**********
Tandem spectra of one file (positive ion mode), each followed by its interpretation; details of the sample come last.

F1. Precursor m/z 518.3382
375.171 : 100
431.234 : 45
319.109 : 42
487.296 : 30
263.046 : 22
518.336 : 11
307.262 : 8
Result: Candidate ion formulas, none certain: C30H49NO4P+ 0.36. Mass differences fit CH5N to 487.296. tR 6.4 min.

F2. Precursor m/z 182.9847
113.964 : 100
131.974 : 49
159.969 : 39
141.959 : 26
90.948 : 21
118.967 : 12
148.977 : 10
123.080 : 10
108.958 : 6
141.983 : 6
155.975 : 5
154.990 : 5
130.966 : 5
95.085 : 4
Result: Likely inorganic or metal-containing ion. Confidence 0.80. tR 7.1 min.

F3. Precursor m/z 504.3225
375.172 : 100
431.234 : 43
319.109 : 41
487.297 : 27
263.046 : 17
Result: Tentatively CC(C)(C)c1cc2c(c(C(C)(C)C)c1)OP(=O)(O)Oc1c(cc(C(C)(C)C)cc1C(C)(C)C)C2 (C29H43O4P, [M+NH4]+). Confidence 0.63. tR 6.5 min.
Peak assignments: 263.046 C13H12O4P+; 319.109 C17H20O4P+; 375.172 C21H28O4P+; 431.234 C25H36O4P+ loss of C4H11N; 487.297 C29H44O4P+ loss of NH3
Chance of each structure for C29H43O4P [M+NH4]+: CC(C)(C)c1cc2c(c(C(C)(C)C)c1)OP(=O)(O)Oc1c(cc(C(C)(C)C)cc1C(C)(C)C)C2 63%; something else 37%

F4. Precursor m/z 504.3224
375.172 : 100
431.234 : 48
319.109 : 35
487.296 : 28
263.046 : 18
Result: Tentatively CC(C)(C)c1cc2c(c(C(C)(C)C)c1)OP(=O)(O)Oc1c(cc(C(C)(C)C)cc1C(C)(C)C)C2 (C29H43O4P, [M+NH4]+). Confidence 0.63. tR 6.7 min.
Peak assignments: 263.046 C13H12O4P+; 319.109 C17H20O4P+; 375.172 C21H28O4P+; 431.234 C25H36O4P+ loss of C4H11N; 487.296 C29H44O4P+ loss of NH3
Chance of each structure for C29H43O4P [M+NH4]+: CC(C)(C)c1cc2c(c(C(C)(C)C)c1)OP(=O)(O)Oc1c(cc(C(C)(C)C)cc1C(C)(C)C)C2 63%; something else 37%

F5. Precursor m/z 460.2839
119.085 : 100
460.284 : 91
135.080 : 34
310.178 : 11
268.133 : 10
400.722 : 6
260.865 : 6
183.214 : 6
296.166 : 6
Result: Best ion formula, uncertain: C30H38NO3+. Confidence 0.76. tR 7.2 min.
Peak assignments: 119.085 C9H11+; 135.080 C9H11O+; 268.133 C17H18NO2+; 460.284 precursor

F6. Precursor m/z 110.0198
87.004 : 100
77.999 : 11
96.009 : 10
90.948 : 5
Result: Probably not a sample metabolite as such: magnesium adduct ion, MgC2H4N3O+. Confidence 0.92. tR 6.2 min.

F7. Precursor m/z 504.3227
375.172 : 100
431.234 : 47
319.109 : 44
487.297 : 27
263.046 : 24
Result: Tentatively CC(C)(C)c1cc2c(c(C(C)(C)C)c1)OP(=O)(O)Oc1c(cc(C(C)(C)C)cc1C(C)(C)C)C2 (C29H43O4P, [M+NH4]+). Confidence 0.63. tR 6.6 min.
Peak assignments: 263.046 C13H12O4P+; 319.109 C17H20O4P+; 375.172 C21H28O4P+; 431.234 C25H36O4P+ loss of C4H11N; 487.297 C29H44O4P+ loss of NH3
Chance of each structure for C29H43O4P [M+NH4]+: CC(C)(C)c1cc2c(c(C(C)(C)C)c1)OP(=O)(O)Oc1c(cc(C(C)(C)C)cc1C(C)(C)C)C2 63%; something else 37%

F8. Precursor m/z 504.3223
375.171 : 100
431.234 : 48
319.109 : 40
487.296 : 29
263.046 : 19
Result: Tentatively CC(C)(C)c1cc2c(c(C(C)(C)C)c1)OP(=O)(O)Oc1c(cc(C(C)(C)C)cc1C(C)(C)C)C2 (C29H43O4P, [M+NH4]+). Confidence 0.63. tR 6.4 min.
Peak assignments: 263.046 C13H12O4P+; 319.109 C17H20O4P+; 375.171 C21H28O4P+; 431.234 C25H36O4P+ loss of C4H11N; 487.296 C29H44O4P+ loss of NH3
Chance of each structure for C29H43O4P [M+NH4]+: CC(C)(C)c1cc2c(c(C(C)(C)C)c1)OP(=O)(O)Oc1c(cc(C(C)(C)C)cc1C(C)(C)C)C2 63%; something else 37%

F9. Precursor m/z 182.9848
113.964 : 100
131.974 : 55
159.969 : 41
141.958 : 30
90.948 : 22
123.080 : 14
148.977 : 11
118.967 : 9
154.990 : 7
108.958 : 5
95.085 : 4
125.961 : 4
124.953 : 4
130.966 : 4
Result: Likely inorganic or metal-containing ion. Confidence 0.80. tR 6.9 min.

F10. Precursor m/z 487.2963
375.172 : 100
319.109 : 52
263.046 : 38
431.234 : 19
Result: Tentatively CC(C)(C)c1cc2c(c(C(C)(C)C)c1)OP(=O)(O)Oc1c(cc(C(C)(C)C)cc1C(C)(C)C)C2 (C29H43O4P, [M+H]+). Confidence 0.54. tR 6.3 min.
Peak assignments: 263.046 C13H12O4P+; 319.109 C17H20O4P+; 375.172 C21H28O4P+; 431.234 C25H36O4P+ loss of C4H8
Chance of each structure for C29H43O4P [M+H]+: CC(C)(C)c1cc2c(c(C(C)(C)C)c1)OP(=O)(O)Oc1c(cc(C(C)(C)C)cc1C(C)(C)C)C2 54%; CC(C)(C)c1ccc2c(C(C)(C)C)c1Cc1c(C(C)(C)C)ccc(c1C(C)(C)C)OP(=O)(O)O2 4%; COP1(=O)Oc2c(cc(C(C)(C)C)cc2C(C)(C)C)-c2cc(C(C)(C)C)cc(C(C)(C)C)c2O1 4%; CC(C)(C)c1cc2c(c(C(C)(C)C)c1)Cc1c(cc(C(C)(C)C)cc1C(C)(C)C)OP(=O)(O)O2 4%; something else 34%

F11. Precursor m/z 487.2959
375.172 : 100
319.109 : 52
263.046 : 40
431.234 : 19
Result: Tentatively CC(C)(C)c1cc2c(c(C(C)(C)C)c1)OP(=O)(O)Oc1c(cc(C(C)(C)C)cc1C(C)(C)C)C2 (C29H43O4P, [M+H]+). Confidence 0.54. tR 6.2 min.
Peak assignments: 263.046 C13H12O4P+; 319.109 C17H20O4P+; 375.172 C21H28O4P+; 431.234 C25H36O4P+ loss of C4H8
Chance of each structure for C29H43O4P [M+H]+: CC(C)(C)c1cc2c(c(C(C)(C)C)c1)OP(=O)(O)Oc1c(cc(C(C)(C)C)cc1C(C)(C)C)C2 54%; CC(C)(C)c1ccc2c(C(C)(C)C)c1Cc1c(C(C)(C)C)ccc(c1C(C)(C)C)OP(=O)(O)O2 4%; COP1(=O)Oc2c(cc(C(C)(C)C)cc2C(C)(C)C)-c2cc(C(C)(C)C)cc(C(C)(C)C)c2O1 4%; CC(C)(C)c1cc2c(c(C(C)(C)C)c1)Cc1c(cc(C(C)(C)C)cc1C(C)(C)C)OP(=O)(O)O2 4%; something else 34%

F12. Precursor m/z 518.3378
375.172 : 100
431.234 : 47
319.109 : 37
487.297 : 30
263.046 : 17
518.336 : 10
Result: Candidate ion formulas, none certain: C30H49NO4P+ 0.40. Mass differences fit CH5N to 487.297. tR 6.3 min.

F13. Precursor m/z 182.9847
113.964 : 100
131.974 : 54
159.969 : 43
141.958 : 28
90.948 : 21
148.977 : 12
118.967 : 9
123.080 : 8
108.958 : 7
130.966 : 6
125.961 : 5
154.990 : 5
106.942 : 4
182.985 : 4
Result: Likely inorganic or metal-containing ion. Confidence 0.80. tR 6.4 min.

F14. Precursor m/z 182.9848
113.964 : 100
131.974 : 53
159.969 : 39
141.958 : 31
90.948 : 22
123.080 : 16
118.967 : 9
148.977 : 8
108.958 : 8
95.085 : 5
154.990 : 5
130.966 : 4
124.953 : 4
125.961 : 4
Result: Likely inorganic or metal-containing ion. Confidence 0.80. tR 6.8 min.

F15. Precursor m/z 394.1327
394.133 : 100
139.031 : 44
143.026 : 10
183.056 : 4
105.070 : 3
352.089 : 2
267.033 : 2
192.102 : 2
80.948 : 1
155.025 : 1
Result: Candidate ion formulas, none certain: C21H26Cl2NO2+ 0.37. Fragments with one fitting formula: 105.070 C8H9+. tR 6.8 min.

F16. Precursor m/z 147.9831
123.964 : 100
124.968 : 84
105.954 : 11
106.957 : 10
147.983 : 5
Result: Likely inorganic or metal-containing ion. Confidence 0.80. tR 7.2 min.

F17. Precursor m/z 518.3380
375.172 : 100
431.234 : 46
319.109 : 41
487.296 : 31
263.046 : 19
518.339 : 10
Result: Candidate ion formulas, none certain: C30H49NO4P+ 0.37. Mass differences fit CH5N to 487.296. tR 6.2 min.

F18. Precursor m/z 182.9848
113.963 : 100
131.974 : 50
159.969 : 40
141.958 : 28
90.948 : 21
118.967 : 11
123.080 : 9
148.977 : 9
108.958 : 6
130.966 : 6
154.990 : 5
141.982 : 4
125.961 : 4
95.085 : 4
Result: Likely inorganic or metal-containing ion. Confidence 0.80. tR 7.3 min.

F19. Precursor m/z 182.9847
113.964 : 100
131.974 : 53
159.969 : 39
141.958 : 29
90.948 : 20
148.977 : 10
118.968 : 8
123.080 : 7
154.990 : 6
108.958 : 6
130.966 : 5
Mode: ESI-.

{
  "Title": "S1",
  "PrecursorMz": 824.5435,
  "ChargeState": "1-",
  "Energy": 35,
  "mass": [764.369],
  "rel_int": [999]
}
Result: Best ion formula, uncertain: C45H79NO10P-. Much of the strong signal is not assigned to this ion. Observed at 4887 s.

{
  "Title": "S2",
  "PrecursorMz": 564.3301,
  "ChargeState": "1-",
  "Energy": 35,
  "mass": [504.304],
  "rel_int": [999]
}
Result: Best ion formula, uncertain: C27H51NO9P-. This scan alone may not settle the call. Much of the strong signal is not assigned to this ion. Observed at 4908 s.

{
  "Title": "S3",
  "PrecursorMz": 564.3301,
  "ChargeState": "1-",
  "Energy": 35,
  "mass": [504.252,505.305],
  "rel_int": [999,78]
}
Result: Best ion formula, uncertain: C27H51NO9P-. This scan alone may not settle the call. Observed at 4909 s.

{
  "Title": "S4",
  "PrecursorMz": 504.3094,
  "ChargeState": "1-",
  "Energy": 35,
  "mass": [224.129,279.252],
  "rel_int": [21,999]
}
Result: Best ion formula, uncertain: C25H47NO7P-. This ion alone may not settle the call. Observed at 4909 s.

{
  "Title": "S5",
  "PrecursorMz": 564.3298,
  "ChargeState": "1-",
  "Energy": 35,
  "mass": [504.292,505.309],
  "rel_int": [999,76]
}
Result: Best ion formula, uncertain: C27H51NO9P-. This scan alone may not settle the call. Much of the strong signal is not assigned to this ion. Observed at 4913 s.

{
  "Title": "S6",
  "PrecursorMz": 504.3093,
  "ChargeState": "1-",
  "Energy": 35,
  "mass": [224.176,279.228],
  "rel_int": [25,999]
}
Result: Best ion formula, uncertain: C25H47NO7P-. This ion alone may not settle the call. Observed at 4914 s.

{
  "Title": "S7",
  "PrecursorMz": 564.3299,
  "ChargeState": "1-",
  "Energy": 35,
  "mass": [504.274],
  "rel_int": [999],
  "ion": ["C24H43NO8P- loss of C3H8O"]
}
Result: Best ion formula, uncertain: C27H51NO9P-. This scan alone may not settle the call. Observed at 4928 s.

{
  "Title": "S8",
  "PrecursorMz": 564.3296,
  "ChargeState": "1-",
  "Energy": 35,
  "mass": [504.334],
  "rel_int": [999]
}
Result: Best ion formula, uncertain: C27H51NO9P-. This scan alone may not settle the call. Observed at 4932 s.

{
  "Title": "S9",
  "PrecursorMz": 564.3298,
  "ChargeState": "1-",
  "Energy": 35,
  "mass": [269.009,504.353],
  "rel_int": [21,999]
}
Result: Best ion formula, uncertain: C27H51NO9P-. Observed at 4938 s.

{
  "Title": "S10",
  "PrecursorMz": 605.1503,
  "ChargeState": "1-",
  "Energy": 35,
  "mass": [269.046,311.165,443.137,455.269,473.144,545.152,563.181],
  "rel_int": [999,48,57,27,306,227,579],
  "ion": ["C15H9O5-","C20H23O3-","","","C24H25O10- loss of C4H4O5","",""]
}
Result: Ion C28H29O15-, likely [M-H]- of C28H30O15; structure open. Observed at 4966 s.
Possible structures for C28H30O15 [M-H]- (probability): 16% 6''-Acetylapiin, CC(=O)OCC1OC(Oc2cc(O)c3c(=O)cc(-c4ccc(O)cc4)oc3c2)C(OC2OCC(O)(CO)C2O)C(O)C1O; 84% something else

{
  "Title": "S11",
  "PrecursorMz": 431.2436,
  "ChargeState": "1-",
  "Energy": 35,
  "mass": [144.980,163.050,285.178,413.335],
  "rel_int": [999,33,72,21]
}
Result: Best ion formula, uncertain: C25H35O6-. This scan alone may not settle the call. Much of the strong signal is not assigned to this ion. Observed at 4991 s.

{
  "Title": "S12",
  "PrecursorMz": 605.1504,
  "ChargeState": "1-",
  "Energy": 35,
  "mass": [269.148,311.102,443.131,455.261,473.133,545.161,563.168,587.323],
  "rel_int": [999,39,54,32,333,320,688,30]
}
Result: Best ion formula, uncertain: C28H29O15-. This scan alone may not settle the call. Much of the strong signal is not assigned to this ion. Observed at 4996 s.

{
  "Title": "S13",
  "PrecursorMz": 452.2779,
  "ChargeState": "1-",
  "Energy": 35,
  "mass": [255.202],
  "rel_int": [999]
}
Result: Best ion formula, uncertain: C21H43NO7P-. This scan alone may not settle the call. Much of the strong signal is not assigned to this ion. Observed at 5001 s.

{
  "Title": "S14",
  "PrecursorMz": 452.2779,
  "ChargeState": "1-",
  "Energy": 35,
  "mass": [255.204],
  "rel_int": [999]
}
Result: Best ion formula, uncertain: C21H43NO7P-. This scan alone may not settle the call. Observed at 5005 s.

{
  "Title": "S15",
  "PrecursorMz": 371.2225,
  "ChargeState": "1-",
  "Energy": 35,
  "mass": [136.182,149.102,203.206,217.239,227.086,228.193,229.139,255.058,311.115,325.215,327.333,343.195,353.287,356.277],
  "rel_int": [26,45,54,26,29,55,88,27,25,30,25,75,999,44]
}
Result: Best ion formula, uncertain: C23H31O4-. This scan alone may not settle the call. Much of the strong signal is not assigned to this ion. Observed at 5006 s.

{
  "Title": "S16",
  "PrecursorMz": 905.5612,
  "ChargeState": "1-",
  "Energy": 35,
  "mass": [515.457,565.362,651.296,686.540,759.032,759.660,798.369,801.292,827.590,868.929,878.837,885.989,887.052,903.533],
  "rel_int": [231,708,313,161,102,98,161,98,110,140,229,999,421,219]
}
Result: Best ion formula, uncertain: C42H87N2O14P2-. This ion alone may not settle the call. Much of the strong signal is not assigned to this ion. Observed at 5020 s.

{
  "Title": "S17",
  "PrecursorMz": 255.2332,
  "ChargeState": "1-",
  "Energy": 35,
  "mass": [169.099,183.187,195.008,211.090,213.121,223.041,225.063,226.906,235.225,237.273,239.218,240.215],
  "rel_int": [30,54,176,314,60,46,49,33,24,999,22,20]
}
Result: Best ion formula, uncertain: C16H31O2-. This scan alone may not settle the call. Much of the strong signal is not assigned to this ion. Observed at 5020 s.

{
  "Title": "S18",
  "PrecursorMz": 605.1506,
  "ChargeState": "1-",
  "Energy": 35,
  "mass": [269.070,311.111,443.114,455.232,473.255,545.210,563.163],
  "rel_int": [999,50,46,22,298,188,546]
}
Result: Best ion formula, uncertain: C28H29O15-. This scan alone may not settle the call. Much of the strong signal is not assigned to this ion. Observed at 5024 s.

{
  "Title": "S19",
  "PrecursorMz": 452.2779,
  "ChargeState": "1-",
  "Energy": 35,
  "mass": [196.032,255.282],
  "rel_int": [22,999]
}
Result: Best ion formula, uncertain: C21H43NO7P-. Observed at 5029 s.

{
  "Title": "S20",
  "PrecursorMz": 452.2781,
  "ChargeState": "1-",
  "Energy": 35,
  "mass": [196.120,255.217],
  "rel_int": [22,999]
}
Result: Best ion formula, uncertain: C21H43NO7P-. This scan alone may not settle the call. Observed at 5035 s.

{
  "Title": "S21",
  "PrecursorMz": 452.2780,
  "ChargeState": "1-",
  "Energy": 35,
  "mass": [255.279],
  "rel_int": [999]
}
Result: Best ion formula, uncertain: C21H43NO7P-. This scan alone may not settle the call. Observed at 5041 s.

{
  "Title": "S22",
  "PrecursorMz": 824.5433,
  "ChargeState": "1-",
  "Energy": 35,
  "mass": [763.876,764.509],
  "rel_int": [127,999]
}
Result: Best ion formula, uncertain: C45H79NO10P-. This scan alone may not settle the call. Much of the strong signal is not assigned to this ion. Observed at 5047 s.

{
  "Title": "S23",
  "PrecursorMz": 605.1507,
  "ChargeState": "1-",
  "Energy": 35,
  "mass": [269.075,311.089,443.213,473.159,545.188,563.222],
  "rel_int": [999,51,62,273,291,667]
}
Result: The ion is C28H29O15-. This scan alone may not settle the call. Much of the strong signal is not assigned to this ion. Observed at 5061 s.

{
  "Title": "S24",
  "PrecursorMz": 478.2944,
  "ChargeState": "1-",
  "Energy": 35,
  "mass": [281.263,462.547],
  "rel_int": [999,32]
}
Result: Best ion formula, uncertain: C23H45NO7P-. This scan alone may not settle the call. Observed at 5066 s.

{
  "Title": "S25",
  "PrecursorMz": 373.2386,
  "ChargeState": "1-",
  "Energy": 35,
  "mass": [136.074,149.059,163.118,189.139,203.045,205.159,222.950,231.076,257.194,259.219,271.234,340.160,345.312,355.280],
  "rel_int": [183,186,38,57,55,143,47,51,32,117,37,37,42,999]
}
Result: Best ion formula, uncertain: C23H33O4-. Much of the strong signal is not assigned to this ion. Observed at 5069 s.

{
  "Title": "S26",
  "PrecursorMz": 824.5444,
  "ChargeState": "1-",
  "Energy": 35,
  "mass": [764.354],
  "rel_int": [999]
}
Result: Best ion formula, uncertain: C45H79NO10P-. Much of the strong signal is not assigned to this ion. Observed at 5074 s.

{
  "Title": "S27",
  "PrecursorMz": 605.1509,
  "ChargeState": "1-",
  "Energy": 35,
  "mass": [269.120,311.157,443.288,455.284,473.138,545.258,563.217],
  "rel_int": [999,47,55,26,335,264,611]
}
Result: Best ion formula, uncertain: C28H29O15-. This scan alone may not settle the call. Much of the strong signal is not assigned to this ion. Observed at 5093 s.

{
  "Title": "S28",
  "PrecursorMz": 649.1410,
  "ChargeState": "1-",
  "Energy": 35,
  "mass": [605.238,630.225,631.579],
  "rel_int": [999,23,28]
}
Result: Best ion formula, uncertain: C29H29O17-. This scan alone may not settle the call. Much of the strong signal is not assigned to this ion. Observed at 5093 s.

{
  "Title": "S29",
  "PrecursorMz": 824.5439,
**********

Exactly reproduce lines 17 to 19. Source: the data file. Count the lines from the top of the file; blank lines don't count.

118.967 : 12
148.977 : 10
123.080 : 10